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The all-new, mid-engine 2021 C8 Corvette is an affordable supercar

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Let’s define supercar versus sportscar: the Ferrari F8 Tributo, Lamborghini Huracan, and Acura NSX are supercar examples, and all carry six-digit MSRPs. More affordable sportscars include Nissan’s 370Z, the Toyota Supra, and Mazda’s MX5 Miata. Prior to Corvette’s eighth generation, the C8, America’s favorite pure sportscar could compete with supercars in raw performance, but not in finesse.

Moving Up

Corvette engineers, beginning with Zora Arkus-Duntov and his first prototype in the 1950s, have wanted to place the driver just ahead of the engine, not behind it. But that layout nearly always incurs additional complexity and cost, and usually sacrifices practical attributes like luggage space. Besides, the old front-engine, rear-drive layout has served the brand well throughout its nearly seven decades.

The 2021 C8 Corvette moves the cockpit 16.5 inches forward on a new, longer wheelbase to keep the driver in the center of the chassis. Entrance and exit shed door handles in lieu of hidden electric buttons, and stepover is aided by slim rocker panels since the center tunnel backbone provides superb stiffness. 

The layout is driver-centric with greater visibility over the shorter hood, and that’s enhanced with small HVAC vents and switchgear that’s been moved to a swooping cabin divider. A squared-off, race-style steering wheel enhances visibility to both the road as well as a large, new, customizable instrument cluster that makes a statement about Corvette’s technology. Of the new tech features I was dying to try, the suspension height adjustment was high on the list. Although it worked as promised, its ability to store the mapped settings cropped up on the screen, but no matter how I fiddled with inputs, it alluded my save command. If only they had just left the car with me for another week.

The Driving Experience

My first impression is that despite the better road visibility that’s expected from a mid-engine sportscar with a quickly sloping hood, this seems like a big Corvette. That impression was confirmed when I parked the C8 in our garage. It’s longer, wider, a bit lower, and heavier than previous models. So, I didn’t expect it to have the lightning quick reflexes of a McLaren 570S, but then, you can buy three C8s for the price of one McLaren.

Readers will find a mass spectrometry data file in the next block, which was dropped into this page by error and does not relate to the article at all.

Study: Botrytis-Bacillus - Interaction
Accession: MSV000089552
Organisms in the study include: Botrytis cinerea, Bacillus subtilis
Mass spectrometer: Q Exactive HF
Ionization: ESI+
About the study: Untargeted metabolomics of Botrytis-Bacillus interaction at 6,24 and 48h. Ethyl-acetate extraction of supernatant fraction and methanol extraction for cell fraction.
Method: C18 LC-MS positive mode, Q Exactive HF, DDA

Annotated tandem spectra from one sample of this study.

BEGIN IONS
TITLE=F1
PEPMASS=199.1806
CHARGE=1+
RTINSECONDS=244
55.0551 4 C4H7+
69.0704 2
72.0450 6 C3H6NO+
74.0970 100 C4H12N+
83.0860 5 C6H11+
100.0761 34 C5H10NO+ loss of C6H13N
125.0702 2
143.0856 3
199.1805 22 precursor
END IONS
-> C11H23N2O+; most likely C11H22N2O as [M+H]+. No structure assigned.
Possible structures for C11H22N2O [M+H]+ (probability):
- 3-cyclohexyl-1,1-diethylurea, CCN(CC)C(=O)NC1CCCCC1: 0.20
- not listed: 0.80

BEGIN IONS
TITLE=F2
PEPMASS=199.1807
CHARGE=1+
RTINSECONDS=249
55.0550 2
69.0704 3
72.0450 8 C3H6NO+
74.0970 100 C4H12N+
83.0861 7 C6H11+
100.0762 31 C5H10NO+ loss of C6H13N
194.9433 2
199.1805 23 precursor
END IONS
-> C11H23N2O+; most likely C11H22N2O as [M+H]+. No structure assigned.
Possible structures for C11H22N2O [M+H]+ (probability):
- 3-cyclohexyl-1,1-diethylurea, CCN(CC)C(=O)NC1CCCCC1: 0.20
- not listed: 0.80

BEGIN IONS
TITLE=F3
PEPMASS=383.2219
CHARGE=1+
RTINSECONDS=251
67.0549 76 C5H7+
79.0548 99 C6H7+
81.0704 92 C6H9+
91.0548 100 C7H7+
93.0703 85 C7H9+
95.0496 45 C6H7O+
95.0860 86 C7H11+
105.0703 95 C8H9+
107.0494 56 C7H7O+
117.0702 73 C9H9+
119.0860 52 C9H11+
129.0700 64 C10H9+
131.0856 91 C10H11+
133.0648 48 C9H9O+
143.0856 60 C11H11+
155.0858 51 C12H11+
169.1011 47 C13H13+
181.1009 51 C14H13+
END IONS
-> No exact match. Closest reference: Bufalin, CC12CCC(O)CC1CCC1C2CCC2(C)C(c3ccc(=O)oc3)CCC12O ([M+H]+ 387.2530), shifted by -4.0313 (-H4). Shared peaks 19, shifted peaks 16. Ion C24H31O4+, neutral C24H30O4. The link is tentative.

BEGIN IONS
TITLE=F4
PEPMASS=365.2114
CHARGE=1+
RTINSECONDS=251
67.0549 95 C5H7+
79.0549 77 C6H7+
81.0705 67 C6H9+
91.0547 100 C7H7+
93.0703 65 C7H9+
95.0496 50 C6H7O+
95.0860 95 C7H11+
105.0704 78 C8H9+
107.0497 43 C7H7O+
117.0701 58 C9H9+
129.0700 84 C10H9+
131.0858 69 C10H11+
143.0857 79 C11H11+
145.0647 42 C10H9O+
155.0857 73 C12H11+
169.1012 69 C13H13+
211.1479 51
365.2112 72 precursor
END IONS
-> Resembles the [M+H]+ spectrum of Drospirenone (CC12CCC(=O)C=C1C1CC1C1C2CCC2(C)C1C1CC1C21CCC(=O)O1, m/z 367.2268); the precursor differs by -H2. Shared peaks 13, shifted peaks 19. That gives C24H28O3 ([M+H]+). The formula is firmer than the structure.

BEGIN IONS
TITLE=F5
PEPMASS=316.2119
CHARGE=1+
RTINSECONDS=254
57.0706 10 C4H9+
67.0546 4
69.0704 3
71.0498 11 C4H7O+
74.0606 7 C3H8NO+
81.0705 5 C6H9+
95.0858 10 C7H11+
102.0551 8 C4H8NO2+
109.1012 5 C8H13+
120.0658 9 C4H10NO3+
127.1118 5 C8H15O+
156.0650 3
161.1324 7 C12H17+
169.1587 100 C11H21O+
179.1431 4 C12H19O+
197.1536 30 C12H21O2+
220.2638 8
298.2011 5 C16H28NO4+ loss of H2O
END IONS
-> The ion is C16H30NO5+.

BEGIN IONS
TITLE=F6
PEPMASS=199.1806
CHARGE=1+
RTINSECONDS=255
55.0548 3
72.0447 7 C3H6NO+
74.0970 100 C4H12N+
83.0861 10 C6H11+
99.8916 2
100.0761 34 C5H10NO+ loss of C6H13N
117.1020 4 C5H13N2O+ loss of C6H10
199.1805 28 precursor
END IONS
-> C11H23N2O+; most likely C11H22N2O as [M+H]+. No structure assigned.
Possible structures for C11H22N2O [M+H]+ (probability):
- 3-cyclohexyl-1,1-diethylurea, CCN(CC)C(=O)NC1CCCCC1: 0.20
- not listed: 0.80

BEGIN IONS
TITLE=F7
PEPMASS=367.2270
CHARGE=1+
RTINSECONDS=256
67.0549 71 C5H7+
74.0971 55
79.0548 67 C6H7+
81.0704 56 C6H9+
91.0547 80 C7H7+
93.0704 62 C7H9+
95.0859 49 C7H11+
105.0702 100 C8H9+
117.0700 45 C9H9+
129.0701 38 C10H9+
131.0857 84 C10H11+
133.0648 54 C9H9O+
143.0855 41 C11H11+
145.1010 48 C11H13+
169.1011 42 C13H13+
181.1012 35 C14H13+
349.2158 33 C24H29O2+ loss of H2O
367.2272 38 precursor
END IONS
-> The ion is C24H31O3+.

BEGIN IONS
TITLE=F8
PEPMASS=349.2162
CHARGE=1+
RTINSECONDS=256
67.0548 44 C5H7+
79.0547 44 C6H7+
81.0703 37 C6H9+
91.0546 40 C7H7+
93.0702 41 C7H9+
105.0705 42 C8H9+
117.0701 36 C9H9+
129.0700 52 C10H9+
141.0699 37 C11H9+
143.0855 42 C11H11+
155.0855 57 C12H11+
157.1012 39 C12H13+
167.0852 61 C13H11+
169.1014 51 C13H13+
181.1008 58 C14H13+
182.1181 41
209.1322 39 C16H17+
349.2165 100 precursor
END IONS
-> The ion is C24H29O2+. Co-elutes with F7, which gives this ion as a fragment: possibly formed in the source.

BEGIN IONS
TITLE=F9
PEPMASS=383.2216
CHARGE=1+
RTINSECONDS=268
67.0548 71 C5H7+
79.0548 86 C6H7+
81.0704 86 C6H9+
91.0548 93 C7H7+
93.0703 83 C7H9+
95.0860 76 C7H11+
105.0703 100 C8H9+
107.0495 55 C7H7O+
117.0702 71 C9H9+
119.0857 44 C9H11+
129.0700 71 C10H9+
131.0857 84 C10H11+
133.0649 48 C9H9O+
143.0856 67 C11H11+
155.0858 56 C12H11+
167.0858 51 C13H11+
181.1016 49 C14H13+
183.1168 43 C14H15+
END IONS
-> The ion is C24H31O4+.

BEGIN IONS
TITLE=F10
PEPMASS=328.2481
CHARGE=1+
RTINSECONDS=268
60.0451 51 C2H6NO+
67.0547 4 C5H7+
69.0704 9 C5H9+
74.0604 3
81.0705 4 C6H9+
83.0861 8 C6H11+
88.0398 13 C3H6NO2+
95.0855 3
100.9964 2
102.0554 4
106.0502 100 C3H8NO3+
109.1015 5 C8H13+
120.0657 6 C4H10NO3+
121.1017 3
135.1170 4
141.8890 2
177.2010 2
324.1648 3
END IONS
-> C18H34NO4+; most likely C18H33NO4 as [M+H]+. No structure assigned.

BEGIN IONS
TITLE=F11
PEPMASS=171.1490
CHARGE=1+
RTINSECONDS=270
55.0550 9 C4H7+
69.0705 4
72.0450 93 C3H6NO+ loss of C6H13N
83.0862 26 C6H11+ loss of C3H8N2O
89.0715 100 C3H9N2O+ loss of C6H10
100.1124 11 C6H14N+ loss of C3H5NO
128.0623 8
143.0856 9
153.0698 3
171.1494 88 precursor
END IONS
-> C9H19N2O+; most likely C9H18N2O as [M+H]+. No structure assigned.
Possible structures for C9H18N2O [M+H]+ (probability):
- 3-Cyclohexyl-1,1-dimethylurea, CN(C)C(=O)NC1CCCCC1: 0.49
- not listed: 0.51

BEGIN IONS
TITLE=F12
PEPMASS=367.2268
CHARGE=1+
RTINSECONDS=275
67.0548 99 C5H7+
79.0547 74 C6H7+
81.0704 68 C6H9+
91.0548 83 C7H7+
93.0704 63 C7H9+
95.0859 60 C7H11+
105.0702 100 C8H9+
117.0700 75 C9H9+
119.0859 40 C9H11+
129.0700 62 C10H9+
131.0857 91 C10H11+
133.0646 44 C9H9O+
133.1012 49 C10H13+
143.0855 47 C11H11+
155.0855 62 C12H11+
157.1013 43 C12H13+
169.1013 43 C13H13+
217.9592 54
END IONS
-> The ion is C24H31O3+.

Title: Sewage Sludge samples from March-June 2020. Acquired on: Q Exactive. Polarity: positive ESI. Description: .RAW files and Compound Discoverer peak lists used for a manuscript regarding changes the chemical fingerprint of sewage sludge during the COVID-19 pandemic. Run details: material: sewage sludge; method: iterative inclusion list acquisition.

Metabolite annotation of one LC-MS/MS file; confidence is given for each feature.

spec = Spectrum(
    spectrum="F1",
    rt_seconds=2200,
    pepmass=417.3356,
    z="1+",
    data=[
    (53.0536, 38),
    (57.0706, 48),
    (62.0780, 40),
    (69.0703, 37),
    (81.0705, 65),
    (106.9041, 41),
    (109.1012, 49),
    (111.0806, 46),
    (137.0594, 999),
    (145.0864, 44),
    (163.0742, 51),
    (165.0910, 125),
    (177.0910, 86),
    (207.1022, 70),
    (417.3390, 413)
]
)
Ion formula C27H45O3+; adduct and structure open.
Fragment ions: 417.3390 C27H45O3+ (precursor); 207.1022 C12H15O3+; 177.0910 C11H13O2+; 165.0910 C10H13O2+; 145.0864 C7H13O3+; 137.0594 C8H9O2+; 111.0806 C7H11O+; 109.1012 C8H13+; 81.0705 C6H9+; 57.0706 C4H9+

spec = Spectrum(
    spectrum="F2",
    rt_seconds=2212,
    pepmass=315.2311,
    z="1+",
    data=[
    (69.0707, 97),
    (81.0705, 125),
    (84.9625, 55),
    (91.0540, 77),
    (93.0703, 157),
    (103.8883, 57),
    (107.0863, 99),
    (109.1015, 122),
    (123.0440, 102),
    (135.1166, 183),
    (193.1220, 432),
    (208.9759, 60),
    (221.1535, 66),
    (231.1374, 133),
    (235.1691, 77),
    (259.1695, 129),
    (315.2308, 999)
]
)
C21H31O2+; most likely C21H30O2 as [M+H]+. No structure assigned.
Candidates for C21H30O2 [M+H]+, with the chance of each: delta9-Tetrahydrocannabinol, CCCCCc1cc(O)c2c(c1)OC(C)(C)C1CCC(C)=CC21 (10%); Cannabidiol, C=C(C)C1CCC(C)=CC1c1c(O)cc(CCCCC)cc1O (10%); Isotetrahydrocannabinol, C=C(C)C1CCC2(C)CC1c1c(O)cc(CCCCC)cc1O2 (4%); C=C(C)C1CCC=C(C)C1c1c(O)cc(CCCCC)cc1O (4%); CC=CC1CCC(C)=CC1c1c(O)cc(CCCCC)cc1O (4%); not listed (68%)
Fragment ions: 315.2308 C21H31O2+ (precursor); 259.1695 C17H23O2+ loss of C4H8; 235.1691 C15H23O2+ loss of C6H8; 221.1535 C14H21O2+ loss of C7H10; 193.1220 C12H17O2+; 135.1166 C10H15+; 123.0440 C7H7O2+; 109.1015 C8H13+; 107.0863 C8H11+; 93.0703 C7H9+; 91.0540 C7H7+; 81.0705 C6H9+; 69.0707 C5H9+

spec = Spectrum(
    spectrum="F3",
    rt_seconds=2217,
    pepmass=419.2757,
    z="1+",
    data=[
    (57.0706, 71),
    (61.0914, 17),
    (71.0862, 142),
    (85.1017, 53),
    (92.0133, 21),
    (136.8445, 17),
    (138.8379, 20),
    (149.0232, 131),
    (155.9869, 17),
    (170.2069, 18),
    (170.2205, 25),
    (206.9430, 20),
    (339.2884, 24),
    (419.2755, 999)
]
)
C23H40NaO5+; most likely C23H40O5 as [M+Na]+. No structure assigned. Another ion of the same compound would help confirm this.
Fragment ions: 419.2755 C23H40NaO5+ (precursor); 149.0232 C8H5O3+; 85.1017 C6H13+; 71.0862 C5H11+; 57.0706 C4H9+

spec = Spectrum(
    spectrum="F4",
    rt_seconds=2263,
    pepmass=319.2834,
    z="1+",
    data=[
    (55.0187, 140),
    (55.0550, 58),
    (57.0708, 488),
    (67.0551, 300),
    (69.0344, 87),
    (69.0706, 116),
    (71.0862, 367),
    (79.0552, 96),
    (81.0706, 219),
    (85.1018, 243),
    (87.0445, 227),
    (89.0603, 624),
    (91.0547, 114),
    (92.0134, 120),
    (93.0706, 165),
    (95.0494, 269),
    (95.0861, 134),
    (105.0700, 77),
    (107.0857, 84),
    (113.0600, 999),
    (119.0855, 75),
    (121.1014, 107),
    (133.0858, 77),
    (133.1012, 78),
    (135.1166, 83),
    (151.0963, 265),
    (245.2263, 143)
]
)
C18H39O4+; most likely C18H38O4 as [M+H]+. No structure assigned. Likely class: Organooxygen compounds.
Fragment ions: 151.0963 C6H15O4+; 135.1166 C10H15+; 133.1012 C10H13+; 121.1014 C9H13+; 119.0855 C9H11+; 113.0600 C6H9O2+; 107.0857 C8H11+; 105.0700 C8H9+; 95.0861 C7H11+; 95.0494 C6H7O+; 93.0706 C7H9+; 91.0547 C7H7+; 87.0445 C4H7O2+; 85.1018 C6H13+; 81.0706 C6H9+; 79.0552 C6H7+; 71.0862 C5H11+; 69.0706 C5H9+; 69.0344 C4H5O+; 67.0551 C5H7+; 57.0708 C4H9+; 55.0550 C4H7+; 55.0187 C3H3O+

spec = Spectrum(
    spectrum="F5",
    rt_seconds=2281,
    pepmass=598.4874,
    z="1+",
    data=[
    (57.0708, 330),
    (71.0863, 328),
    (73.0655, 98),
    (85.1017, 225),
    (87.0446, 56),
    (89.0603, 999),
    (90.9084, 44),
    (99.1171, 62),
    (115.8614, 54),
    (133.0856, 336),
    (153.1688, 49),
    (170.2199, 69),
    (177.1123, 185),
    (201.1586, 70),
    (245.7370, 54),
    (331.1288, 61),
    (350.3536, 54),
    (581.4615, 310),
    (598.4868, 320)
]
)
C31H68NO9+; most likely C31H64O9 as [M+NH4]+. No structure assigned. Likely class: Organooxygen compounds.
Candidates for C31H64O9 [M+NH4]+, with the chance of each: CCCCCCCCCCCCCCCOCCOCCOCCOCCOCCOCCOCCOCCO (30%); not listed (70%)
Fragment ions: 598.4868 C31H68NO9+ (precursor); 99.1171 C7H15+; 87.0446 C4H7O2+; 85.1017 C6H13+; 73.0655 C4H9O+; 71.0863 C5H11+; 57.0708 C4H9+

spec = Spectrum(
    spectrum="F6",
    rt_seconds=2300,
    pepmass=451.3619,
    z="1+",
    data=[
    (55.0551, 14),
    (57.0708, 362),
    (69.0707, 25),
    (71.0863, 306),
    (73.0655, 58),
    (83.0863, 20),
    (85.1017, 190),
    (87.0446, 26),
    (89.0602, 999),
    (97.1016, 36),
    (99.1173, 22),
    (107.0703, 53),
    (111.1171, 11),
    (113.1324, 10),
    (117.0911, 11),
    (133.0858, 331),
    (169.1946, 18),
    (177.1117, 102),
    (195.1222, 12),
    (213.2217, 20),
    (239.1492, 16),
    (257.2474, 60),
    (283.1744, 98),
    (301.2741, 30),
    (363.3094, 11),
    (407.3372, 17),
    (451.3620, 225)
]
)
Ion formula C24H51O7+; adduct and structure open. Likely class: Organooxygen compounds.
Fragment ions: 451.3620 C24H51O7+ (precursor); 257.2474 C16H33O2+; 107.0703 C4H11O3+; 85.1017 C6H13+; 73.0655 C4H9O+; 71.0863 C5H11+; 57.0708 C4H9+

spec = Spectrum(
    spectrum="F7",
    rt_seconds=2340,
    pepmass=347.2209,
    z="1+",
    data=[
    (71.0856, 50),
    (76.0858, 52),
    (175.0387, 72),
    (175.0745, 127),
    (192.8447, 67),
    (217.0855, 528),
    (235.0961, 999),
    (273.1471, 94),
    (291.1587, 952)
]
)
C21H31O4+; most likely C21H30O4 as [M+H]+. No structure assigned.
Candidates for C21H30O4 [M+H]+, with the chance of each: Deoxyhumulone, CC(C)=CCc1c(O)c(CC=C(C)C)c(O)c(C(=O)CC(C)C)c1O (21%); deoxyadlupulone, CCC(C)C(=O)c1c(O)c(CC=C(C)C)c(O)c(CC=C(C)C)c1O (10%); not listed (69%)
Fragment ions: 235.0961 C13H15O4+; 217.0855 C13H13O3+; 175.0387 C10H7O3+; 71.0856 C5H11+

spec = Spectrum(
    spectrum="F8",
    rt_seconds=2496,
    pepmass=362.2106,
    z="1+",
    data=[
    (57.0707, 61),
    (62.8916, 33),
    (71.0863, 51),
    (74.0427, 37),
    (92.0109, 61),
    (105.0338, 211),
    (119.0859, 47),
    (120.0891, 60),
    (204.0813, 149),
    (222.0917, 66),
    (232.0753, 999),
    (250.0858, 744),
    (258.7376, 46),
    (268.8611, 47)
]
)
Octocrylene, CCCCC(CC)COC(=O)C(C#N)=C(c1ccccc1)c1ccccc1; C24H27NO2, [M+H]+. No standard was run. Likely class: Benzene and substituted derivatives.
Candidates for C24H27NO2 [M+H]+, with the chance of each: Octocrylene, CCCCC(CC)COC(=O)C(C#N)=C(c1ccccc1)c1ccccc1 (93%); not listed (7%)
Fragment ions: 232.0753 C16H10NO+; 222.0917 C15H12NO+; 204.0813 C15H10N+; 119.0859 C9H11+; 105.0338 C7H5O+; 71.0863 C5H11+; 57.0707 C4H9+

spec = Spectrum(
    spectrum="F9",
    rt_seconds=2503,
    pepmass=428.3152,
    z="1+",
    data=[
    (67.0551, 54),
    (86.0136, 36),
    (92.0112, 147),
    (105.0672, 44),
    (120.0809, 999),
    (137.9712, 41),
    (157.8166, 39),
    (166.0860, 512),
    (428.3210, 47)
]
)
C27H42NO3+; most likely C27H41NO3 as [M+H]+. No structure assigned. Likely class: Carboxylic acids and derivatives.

On the road, the bit of extra heft dissolves with the help of 495 horses and quick steering to point this beautifully balanced Corvette just where you want it. A launch to 60 arrives in under three seconds, and that eye-peeling performance is a safety feature when passing is required.

When you’re simply enjoying the drive — an activity most adults who like to stay out of traffic court indulge in — the C8 becomes a great grand touring machine. We stowed the hard top for a lovely cruise down the coast and enjoyed high-res streaming music through the car’s 4G Wi-Fi and the 14-speaker Bose Performance audio system. This is a supercar that can do it all.


2021 C8 Corvette

Type: Mid-engine, rear-wheel-drive
Engine: 6.2-liter V8
Horsepower: 495 @ 6,450-RPM
Torque: 470 lb.ft. @ 5,150-RPM
Base Price: $58,900
As Tested: $78,265
Fuel Consumption: 15-city, 27-highway, 19-combined

Image Credits Photography by Brian Douglas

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